South Africa is greatly affected by the Human Immunodeficiency Virus (HIV), and the prevalence rate was estimated to be 29.5% by testing of pregnant women in December 2005. “Roll out” of the HIV treatment programme started in 2004. By the end of 2005 there were between 980 000 and 985 000 people estimated in need of Antiretroviral Therapy (ART) in South Africa, while less than 235 000 people received this treatment.
By conducting observational studies in health care facilities, semi structured interviews with 55 Health Care Professionals (HCPs), and two group discussions, the present study analysed the follow up and care of HIV patients benefiting from the roll out of ART in Grahamstown’s public sector. Recruitment of respondents and data collection were carried out between February and August 2006.
Since roll out of ART in Grahamstown in May 2004 until September 2006, 687 HIV-positive patients have been enrolled on the programme. As the number of patients receiving treatment is still very low compared to the need, the programme is growing continually. Observational studies showed that though the number of patients receiving ART in local clinics was small, HIV patients required special care and attention, and therefore this required more time and focus in the clinics. This lead to a great challenge for HCPs who were already coping with stretched limits with regard to workload and the opportunity to provide each individual with sufficient health care. Results from observational studies and semi structured interviews showed that there were few pharmacists and physicians involved in this work, whereas nurses and support staff played an important role with major responsibilities in the treatment.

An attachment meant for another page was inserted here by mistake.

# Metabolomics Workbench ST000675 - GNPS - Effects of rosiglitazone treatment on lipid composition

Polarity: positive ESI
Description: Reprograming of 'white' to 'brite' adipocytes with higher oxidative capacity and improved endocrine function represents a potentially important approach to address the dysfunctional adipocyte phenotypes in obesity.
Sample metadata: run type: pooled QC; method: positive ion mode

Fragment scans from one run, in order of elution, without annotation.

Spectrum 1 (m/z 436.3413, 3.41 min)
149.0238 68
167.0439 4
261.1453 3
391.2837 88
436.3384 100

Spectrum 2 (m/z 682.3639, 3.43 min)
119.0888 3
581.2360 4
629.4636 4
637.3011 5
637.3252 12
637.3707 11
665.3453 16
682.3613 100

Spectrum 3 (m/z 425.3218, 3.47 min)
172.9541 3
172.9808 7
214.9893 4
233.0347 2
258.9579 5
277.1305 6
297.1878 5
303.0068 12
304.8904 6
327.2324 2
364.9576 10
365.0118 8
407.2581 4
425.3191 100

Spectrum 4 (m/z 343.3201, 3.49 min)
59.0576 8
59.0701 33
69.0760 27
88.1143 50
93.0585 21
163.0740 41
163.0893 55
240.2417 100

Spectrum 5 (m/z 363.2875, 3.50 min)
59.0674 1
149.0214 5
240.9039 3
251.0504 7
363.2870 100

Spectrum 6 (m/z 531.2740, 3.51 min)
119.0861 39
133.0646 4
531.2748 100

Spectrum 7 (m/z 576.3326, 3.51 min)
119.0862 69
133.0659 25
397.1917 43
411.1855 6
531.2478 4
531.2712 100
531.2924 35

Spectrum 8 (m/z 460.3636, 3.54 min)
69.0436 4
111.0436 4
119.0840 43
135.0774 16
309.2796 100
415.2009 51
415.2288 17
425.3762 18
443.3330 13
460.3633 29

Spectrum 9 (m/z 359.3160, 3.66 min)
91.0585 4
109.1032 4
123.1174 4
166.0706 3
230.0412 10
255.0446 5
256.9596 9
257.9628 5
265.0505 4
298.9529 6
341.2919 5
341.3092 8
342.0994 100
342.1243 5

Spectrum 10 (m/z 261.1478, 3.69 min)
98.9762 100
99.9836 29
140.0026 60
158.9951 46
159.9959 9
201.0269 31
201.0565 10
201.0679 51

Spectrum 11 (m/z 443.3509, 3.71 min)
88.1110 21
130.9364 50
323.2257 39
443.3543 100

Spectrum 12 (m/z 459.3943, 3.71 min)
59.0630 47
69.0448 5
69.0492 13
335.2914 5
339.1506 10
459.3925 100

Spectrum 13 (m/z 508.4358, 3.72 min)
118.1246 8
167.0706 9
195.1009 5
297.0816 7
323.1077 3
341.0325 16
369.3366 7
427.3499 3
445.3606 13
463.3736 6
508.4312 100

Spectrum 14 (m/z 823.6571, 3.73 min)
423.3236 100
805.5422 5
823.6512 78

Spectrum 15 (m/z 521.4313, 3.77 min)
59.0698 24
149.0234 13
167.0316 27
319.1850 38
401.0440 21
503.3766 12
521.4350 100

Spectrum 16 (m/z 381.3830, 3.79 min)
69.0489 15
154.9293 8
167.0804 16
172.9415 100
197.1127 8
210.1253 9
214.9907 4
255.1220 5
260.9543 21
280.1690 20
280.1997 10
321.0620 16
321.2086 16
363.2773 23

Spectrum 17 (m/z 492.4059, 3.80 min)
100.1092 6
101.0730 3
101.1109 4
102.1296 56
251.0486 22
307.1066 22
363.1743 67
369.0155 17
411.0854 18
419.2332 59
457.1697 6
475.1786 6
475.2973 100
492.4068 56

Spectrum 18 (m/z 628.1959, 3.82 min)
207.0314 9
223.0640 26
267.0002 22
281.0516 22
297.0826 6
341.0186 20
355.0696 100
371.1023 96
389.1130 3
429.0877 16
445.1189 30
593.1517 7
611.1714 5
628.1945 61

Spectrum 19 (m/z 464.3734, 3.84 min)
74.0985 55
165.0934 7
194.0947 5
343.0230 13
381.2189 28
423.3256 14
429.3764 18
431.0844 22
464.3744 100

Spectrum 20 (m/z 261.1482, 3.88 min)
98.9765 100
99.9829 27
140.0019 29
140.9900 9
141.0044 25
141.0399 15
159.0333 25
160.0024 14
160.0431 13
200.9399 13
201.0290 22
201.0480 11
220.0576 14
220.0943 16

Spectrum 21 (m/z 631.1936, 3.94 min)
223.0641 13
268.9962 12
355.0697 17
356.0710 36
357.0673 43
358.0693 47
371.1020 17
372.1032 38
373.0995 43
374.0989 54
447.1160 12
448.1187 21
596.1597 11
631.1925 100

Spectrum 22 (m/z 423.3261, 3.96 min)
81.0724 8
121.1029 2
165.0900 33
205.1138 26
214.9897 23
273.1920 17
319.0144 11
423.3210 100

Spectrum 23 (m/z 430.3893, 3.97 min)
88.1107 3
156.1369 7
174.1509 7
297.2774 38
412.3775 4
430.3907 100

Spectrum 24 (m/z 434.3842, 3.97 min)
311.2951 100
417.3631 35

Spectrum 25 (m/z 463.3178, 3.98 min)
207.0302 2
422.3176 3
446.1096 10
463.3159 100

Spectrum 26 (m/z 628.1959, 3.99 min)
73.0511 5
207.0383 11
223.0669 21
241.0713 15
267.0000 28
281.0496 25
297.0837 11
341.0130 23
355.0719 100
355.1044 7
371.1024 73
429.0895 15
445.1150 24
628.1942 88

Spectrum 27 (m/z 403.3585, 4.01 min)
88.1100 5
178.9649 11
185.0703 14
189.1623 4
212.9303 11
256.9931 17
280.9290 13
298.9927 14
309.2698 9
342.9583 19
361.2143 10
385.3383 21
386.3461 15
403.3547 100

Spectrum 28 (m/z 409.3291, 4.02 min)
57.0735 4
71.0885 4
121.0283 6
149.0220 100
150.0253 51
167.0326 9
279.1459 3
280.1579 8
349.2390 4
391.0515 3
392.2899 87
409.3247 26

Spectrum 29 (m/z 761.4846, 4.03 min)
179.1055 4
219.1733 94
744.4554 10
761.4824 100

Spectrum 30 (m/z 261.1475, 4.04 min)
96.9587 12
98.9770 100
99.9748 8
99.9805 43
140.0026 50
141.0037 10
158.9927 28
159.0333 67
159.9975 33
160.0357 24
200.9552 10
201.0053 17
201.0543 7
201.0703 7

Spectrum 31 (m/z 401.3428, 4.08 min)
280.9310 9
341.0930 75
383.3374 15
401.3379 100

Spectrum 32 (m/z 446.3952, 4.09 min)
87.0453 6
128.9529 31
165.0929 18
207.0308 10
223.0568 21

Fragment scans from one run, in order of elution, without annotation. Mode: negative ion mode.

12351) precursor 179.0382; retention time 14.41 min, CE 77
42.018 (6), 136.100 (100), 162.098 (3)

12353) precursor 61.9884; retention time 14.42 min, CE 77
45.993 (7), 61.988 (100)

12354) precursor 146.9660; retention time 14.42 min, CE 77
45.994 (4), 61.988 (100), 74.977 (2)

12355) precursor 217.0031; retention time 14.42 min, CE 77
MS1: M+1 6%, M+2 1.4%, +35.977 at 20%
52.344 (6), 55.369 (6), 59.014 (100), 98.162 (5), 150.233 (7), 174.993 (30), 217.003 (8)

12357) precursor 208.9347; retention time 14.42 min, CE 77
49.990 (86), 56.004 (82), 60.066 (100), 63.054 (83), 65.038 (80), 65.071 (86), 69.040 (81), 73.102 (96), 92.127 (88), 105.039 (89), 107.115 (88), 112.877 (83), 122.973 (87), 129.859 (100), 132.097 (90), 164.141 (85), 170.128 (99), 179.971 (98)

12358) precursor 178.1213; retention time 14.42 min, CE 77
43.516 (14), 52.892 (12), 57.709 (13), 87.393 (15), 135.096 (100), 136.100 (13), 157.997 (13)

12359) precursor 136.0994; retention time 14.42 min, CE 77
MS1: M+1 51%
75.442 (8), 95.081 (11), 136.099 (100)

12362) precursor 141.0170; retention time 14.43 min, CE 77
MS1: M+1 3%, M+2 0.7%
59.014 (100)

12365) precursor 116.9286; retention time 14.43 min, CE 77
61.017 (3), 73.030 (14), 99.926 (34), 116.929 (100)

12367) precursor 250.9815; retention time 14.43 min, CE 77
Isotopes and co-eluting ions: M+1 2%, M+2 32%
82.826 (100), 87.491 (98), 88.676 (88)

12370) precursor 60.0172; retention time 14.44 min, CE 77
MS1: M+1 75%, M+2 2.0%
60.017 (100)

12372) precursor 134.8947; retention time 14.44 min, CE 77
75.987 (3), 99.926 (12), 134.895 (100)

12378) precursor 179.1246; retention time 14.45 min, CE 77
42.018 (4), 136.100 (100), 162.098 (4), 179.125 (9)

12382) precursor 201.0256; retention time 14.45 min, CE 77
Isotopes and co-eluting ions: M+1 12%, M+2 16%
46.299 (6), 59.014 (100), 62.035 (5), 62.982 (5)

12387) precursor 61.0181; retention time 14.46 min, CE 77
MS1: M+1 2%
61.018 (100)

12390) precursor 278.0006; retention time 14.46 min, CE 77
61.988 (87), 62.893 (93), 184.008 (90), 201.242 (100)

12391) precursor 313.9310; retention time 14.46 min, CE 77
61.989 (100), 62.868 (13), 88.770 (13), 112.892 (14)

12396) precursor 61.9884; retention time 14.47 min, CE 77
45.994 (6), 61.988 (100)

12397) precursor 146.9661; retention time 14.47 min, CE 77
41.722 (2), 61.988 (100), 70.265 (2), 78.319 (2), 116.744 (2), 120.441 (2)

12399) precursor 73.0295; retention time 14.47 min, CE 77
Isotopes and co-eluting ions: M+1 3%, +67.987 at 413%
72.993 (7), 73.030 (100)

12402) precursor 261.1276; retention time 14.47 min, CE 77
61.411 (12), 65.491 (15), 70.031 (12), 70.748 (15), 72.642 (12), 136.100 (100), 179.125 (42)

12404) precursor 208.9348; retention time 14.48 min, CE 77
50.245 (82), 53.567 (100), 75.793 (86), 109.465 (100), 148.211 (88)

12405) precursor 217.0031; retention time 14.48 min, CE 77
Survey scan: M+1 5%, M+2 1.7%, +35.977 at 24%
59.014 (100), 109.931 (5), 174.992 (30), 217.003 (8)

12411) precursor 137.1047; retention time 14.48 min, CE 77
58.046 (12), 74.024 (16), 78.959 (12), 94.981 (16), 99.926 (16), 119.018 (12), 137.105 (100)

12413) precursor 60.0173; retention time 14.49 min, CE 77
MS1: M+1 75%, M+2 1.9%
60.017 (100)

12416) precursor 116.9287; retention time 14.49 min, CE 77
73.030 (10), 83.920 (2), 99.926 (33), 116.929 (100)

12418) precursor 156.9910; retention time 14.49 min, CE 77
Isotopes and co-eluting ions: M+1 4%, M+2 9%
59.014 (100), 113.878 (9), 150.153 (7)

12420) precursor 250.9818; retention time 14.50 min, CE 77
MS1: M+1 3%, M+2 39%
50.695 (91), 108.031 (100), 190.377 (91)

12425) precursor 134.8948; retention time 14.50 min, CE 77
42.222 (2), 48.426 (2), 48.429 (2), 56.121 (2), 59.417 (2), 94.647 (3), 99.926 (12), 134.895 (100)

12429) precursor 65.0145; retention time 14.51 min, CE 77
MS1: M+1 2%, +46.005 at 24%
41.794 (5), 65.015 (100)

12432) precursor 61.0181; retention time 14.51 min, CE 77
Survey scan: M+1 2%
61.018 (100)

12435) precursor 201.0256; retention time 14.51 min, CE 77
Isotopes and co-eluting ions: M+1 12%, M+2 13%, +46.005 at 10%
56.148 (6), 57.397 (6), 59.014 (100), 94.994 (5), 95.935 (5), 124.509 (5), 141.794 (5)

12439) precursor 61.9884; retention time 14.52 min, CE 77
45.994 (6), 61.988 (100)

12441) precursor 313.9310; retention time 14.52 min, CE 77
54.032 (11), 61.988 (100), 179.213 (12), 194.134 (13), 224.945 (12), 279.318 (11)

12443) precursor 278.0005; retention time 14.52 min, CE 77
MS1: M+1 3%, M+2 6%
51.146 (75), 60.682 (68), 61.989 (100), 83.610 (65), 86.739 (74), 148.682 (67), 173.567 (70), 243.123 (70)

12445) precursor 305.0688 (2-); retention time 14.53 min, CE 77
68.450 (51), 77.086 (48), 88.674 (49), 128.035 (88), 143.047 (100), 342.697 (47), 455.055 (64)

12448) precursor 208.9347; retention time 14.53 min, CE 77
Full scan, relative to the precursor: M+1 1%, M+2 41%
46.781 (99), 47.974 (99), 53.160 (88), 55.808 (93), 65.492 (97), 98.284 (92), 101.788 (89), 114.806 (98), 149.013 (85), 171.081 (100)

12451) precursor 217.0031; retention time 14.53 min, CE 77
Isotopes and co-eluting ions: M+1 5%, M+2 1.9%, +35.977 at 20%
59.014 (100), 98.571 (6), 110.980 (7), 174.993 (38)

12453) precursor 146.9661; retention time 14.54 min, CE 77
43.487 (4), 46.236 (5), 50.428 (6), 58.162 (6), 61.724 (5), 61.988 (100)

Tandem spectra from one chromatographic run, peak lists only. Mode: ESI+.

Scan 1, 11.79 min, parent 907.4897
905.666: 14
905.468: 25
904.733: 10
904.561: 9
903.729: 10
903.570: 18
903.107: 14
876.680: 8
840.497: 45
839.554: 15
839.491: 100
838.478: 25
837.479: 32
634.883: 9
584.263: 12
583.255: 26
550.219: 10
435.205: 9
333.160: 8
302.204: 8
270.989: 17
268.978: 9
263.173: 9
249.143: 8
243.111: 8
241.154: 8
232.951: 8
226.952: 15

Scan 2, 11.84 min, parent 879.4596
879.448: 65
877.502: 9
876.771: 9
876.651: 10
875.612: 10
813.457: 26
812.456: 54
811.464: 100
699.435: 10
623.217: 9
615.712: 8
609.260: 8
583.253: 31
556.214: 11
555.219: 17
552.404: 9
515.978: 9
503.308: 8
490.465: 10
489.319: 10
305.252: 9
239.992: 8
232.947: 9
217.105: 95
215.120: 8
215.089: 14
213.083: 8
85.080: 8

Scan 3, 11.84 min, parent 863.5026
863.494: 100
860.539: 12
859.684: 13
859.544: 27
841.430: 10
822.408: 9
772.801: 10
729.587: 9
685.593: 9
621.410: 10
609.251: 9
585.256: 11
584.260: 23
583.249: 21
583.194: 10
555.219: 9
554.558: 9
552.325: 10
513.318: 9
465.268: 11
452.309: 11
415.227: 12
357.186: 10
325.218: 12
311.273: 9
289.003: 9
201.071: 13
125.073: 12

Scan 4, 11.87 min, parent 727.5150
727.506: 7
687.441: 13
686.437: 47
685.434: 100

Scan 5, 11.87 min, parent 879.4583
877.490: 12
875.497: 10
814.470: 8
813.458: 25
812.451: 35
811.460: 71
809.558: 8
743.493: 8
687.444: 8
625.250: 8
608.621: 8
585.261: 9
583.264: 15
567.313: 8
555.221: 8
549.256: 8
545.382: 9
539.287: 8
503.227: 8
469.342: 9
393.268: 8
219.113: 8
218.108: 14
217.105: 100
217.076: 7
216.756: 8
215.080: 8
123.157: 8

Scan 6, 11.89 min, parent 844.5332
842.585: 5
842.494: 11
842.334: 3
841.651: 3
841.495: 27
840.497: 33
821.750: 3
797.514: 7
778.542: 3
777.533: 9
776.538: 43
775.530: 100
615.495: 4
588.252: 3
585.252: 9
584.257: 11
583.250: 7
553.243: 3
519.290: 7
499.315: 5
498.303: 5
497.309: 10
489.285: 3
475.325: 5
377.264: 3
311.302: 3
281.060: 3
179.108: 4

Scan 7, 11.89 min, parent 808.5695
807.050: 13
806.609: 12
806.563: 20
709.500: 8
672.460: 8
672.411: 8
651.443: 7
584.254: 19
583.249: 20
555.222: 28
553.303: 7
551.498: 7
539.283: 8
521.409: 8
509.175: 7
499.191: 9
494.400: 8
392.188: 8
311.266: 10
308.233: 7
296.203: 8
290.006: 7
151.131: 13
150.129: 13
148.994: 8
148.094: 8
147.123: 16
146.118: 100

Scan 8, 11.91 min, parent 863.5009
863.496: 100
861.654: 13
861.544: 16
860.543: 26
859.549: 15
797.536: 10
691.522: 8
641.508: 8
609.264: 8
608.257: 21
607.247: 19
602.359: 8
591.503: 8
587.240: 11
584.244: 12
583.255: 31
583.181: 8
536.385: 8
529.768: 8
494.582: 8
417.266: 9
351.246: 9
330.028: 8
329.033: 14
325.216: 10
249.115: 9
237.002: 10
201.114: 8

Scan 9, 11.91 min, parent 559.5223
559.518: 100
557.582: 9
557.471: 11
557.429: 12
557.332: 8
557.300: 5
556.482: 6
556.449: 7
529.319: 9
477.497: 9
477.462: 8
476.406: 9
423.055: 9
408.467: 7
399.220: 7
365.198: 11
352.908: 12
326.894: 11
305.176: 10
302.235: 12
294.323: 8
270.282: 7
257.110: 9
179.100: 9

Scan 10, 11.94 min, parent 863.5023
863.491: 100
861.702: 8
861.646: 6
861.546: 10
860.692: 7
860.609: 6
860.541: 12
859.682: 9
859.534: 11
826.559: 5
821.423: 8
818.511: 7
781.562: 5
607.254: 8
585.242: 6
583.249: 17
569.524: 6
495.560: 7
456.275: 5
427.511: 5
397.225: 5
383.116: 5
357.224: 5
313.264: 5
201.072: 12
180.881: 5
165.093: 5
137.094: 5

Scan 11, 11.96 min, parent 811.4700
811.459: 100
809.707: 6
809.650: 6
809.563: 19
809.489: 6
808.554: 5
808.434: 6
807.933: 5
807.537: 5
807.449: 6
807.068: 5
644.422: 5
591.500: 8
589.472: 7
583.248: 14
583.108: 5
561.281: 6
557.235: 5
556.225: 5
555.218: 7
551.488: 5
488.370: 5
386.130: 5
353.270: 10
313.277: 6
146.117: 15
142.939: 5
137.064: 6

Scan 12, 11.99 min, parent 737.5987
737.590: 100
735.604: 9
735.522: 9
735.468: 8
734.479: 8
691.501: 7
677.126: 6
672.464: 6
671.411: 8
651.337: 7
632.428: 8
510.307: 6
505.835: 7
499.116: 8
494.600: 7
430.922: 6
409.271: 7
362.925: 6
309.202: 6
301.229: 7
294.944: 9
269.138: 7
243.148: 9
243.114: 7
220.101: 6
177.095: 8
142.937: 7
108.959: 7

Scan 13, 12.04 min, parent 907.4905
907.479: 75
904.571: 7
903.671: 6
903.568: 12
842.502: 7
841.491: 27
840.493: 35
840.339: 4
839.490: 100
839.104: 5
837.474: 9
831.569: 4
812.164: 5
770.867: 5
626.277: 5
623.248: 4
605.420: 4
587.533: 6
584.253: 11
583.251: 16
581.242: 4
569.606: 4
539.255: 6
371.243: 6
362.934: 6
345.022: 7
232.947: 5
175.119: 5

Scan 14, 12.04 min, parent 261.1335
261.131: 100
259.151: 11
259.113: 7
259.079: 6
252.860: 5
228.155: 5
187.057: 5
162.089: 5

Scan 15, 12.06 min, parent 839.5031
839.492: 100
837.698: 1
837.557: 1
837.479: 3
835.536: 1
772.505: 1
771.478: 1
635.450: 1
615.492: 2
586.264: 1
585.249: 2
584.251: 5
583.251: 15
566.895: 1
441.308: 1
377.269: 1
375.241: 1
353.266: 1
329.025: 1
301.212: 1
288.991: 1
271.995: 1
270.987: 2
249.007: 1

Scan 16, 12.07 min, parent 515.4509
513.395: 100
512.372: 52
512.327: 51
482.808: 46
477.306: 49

HIV patients represented a diverse group with different needs with regard to social and medical support. When newly diagnosed, many patients were afraid of stigmatisation from other people, and also often believed that ARVs were dangerous. This provided a challenge for HCPs involved in this work, to ensure that the patients returned for follow up after being diagnosed as HIV-positive, and that they were well enough educated, especially with regard to adherence, to manage the ARV regimen. All interviewees pointed out that work with HIV patients required specific training, though sufficient training had not been provided for all HCPs. The majority of the interviewees acknowledged the need for prioritising in their work with HIV patients, with time constraints being one of the limiting factors.